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EU strategy and foreign policy

A jihadi threat in mutation?

By Thomas Renard (23-06-2017)

In Other publications

The latest attacks in Europe (London, Manchester, Paris, Brussels) were committed by homegrown terrorists, who radicalized in Europe. While this is now perceived as a growing and new type of threat, it is not. Homegrown terrorist attacks are the norm, not the exception.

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Wednesday, 5 July 2017

European Defence: a new start ?

Seminar from 09:00 - 13:10

Since the beginning of 2015, a series of destabilizing events, from terrorism to a migration crisis without precedent, have shaken Europeans even in their daily lives. We are left with the impression of a disoriented European Union, reacting without unity. To that must be added the effects of the British referendum on exiting the EU, and the election of the new US president, the long-term effects of which are difficult to measure. read more…

Monday, 26 June 2017

Forgotten Power? Europe in a Multipolar World

Conference from 18:00 - 19:30

International politics is not about charity, but about the pursuit of interests. That seems self-evident, but to the European Union it wasn’t. For a long time the EU closed its eyes for the dark side of international politics and behaved as if interests, geopolitics and power politics no longer mattered. Then a series of events made the EU blink its eyes. The Russian invasion of Ukraine, the proxy wars in the Middle East, the disputes over the South China Sea, and the election of Donald Trump as President of the U.S. finally made many in Brussels realise that we are now truly living in a multipolar world. The great powers and many regional powers are competing and cooperating at the same time. “America First”, Trump’s campaign slogan, means that nobody will automatically defend the EU’s interests. Europe will have to think for itself – but it has forgotten how to use its power (which it still has) and hence is no longer respected as a power. Which role could and should Europe aspire to, and what does that mean for its alliance with the U.S.?

Chair: Prof. Dr. Alexander Mattelaer, Director of Egmont’s Europe Programme and Professor at the Vrije Universiteit Brussel


  • Dr. Sven Biscop, Director of Egmont’s Europe in the World Programme and Professor at Ghent University
  • Dr. Luis Simón, Director of the Elcano Royal Institute’s Brussels Office and Research Professor at the Vrije Universiteit Brussel


Doors will open at 17:30

Wednesday, 28 June 2017

What’s wrong with CVE? The limits of a paradigm

Conference from 18:00 - 19:30

Chair: Rik Coolsaet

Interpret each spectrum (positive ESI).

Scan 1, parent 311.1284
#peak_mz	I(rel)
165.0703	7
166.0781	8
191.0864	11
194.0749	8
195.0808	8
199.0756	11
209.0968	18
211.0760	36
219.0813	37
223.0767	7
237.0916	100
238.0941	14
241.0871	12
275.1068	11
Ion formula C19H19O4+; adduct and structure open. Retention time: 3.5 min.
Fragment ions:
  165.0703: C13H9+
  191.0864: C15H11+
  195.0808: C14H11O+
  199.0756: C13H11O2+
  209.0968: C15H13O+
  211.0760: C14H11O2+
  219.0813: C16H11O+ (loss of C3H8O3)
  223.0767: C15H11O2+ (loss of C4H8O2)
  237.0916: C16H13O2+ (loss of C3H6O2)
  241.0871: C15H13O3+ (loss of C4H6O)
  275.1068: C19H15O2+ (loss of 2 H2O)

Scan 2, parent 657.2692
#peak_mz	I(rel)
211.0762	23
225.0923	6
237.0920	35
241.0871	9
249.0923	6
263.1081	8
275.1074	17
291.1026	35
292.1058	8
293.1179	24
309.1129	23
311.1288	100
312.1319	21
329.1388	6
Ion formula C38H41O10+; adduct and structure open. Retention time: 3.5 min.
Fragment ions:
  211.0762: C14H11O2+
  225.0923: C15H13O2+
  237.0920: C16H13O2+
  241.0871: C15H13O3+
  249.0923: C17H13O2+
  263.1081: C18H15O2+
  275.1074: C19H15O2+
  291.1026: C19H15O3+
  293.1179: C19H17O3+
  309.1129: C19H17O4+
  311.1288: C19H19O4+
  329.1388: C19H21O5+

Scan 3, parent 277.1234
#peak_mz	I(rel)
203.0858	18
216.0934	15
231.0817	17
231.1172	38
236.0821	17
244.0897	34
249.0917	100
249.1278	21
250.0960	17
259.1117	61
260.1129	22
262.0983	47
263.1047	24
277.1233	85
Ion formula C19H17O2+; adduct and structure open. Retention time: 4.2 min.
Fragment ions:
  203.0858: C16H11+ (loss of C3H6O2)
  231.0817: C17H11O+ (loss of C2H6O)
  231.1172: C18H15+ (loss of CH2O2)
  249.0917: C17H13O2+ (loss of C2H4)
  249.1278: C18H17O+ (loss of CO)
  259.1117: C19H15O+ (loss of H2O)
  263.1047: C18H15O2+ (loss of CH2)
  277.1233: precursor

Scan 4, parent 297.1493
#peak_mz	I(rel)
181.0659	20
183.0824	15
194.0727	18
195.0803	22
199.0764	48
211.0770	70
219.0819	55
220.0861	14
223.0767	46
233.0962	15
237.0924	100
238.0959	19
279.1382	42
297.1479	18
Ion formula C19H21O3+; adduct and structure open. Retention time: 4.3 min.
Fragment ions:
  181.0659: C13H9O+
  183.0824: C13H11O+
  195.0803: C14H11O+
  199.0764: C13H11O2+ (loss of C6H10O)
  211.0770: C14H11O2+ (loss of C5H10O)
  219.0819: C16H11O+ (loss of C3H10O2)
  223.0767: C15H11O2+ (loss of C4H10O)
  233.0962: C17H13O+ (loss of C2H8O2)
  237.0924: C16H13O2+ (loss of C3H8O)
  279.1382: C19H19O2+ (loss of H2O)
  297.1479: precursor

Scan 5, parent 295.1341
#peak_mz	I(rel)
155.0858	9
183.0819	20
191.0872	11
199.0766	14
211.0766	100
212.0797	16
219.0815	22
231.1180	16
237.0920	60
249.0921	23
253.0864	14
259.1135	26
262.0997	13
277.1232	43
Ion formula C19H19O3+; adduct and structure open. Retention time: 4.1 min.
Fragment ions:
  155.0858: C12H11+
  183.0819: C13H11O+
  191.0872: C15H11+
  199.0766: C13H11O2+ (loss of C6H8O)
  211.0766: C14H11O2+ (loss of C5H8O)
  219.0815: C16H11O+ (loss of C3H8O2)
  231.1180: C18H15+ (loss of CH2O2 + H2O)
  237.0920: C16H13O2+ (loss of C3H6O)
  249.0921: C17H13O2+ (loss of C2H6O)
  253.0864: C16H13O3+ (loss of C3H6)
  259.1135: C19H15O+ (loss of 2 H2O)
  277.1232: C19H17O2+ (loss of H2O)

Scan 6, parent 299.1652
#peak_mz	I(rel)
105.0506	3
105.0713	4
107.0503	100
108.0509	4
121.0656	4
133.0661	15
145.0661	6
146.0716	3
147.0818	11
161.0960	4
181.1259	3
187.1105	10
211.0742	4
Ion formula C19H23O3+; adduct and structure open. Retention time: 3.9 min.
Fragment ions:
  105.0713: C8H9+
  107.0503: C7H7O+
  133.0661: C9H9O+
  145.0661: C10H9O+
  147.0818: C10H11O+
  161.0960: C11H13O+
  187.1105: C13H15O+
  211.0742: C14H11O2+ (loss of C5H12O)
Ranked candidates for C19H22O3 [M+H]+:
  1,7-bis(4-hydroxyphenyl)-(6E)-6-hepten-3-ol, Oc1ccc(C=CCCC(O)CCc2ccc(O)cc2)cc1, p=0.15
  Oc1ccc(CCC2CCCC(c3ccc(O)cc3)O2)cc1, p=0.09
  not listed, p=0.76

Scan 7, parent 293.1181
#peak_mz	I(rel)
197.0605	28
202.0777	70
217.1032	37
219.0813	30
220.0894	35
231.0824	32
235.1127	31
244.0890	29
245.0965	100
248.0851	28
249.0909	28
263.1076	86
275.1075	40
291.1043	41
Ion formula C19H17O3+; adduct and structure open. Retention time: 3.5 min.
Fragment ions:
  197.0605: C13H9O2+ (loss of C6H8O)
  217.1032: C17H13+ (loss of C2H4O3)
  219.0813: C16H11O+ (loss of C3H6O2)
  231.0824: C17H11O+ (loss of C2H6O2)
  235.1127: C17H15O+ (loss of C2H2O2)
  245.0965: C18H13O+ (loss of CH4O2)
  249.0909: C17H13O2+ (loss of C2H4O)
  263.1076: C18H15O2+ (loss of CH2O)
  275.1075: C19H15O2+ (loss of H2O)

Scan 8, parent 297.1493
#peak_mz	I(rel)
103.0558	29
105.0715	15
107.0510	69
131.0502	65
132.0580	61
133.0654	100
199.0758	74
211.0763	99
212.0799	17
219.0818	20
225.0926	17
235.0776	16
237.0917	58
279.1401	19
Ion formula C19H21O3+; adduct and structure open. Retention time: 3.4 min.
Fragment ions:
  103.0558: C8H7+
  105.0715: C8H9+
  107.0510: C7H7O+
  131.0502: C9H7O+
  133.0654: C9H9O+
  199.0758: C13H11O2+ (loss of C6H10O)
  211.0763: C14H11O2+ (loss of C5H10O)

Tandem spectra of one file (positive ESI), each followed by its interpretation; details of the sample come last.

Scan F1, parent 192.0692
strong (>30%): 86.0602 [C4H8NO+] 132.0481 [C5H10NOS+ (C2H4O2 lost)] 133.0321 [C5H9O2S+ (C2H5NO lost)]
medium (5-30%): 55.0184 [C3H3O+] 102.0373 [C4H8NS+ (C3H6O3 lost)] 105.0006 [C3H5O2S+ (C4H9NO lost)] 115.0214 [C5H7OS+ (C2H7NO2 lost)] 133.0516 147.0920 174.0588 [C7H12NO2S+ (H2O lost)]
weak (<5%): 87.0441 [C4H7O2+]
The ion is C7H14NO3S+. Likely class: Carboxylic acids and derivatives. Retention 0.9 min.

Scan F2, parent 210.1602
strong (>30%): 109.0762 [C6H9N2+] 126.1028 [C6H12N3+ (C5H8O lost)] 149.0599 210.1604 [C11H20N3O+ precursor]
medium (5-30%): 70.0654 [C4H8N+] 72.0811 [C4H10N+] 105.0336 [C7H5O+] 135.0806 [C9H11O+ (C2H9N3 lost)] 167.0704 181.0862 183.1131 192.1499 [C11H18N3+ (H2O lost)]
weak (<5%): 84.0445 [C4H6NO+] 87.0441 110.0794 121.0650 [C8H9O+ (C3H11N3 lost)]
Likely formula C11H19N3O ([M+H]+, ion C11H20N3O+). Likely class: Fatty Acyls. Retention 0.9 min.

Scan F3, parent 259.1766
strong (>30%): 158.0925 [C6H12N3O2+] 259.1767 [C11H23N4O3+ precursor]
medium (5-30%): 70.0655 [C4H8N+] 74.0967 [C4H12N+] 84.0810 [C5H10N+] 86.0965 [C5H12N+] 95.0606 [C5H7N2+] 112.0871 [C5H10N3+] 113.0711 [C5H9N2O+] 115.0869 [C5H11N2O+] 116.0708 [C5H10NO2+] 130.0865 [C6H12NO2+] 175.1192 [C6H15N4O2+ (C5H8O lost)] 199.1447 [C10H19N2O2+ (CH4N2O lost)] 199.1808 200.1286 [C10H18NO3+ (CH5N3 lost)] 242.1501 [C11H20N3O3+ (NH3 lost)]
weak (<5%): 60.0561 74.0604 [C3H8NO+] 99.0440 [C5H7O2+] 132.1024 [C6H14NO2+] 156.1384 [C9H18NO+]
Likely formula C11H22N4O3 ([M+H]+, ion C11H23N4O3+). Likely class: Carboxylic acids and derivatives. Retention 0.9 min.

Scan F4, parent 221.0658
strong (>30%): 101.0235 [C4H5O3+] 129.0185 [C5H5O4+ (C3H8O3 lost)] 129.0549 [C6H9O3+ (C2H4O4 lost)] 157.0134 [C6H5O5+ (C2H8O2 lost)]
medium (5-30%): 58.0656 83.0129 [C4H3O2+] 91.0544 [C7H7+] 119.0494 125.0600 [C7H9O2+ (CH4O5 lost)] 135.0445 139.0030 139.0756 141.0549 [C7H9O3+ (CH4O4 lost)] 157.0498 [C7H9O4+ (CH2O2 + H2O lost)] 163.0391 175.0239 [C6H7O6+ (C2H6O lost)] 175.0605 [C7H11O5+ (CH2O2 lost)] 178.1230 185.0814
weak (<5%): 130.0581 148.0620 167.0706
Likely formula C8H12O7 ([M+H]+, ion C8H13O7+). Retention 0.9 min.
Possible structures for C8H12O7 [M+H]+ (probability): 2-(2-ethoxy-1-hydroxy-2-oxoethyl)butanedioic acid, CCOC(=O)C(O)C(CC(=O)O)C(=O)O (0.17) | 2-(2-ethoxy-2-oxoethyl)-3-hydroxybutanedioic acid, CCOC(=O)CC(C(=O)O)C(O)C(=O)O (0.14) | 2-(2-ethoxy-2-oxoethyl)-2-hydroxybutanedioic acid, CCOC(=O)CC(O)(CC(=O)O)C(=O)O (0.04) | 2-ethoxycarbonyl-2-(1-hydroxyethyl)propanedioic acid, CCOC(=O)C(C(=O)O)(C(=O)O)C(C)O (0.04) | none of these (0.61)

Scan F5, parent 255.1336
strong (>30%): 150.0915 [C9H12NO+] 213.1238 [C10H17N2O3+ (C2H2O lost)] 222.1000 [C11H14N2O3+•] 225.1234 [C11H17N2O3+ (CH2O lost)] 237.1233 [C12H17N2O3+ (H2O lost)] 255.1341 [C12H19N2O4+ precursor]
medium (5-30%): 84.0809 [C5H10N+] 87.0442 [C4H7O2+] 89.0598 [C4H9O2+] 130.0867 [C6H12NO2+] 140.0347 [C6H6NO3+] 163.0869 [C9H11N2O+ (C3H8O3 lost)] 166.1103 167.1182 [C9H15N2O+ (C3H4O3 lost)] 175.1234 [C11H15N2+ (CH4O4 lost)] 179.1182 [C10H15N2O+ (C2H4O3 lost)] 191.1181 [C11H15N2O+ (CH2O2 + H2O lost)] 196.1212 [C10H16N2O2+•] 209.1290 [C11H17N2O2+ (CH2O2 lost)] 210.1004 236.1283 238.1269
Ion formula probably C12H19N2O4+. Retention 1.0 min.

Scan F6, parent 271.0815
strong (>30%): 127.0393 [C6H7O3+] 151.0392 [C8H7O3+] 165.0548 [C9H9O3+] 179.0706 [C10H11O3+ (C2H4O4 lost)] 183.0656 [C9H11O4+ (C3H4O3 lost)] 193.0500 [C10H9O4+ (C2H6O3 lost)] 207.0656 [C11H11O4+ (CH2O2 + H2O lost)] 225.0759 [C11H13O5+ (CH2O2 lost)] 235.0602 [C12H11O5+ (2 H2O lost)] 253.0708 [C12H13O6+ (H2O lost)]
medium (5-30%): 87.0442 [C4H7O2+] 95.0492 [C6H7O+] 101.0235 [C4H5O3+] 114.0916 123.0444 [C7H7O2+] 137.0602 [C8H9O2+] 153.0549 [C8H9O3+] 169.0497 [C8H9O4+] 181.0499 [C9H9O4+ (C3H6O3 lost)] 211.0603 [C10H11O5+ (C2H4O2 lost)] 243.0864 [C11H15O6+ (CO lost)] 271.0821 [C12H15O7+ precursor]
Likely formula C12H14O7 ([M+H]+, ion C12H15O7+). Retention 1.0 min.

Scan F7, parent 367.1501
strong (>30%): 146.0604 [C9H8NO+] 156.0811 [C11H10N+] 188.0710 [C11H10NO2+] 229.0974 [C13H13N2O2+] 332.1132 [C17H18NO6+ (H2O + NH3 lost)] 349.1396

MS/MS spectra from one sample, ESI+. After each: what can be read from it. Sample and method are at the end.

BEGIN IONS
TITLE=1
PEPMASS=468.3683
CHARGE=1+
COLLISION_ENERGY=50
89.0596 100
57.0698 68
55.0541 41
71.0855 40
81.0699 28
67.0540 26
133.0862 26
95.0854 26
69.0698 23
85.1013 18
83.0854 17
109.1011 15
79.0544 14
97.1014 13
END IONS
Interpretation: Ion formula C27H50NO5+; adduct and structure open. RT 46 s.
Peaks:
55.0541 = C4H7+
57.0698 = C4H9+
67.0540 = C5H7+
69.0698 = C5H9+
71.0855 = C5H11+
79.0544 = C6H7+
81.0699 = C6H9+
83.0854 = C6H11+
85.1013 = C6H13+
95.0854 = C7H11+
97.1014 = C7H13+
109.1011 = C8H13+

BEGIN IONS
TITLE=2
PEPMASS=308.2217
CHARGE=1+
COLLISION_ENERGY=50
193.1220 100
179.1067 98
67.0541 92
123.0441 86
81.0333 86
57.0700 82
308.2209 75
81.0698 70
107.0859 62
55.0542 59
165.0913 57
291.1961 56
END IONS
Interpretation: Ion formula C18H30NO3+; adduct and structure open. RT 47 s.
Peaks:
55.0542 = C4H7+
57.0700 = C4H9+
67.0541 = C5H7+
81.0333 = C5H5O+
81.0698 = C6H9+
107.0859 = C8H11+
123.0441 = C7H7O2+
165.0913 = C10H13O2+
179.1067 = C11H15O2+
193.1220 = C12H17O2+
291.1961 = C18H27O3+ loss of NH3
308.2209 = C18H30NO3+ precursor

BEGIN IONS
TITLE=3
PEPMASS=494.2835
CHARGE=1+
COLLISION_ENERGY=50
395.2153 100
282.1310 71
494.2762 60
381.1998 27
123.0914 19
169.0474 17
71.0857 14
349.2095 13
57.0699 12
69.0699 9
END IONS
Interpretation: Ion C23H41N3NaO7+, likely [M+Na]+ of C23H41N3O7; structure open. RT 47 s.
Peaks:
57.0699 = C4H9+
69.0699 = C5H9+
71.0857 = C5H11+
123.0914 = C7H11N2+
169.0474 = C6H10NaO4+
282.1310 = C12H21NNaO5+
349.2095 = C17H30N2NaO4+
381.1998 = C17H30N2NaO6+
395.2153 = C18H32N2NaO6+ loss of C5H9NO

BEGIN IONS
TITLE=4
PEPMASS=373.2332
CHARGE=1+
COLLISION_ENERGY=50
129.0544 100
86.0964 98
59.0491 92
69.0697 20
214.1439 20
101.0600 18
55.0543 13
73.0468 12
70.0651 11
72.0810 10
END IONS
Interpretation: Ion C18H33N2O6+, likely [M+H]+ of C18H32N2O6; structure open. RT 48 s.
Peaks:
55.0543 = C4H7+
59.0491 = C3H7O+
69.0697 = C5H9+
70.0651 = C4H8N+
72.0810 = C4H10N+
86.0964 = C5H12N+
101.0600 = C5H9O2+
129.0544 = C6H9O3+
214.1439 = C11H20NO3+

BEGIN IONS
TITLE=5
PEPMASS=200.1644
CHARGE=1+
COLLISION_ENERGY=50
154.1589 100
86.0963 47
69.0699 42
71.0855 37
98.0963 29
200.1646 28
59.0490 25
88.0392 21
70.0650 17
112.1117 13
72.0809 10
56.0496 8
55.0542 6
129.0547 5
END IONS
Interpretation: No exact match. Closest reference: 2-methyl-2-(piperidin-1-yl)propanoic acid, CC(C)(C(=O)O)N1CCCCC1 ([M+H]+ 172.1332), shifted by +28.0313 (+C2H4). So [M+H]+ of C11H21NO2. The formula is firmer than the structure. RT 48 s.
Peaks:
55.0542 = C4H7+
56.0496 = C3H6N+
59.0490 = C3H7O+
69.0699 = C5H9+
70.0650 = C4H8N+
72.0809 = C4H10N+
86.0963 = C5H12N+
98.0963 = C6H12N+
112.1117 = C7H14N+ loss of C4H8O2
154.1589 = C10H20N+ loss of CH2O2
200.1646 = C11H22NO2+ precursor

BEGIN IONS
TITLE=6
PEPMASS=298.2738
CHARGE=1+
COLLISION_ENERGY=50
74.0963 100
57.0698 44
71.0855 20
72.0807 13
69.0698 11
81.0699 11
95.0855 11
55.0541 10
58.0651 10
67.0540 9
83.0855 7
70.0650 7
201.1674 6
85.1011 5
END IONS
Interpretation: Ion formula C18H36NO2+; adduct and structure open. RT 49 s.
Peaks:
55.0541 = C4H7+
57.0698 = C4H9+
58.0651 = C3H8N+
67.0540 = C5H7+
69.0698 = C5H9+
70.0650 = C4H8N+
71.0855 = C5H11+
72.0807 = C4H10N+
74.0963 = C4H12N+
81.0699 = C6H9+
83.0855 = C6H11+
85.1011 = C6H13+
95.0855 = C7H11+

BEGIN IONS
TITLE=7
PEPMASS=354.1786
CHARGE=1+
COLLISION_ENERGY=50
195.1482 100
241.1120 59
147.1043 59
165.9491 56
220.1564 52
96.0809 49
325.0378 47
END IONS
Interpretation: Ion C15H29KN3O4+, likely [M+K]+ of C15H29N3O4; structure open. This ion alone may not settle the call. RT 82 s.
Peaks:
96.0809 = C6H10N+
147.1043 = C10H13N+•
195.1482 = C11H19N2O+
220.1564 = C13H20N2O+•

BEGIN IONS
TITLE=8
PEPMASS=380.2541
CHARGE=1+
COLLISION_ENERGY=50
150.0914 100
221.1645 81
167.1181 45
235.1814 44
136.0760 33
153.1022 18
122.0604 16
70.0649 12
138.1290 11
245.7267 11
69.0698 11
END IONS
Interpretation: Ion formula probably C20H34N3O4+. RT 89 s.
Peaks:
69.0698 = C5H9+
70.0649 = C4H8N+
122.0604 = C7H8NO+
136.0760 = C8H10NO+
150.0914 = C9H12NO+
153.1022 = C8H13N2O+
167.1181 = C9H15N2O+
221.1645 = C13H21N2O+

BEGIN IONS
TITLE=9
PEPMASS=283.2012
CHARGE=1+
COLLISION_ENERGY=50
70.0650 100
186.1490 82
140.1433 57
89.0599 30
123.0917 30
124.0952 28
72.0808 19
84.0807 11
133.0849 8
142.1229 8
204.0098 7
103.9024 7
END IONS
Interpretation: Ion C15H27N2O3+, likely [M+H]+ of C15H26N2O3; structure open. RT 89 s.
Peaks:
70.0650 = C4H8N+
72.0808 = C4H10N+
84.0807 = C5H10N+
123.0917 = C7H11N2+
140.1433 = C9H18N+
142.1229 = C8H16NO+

Speaker: Peter Mandaville read more…

Trans-Atlantic Security: four imperatives for NATO

By Chris Lombardi (05-06-2017)

In Commentaries

Following up on Egmont’s joint event with the German Marshall Fund the day before the NATO Special Meeting in Brussels of 25 May, Chris Lombardi outlines his recipes for the future of the Alliance. read more…

The European Investment Bank: an overlooked (f)actor in EU external action?

By Balazs Ujvari (02-06-2017)

In Egmont papers

This Egmont paper aims to 1) explore the extent to which the EIB already delivers, through its operations outside the Union, on the priorities guiding EU external action and 2) to identify ways in which the potential of the EIB as a multiplier of EU external action could be exploited in a better manner. The paper concludes with recommendations aimed at maximising read more…

EU-South Korea security relations: The current state of play

By Mason Richey (30-05-2017)

In Security Policy Briefs

The EU and South Korea both face challenging circumstances in the domestic and international arenas. The EU is focused on Eurozone instability, terrorism, political extremism, revisionist Russia, and crises in the MENA. South Korea, under the new, center-left presidency of Moon Jae In, is fighting to emerge from political corruption, economic malaise, read more…

Monday, 29 May 2017

Rethinking the EU’s relations with strategic partners: more pragmatism and flexibility?

Workshop from 13:45 - 15:30

Last year, the EU concluded an important exercise to better identify its foreign policy interests and how to pursue them, resulting in a document: the EU Global Strategy (EUGS). Among other things, the EU sought to clarify its level of ambition, and relations with great and emerging powers. Following the election of Donald Trump, the growing Chinese foreign policy assertiveness and economic offensive, and the continuously difficult relations with Russia, this debate remains essential. There is more than ever a need to think strategically about the EU’s role in the world and relations with strategic partners.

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Trump First

By Sven Biscop (29-05-2017)

In Commentaries

America first, or Trump first? For us Europeans it should in any case be Europe first. read more…

The European Union is exaggerating in its demands for Brexit, especially about the European Court of Justice’s future role

By Franklin Dehousse (29-05-2017)

In Commentaries

« Brexit means Brexit ». So said Theresa May post referendum 2016. She took some time to discover what her words meant. One cannot be in and out the single market, or the customs union, or participate to the agreeable elements while read more…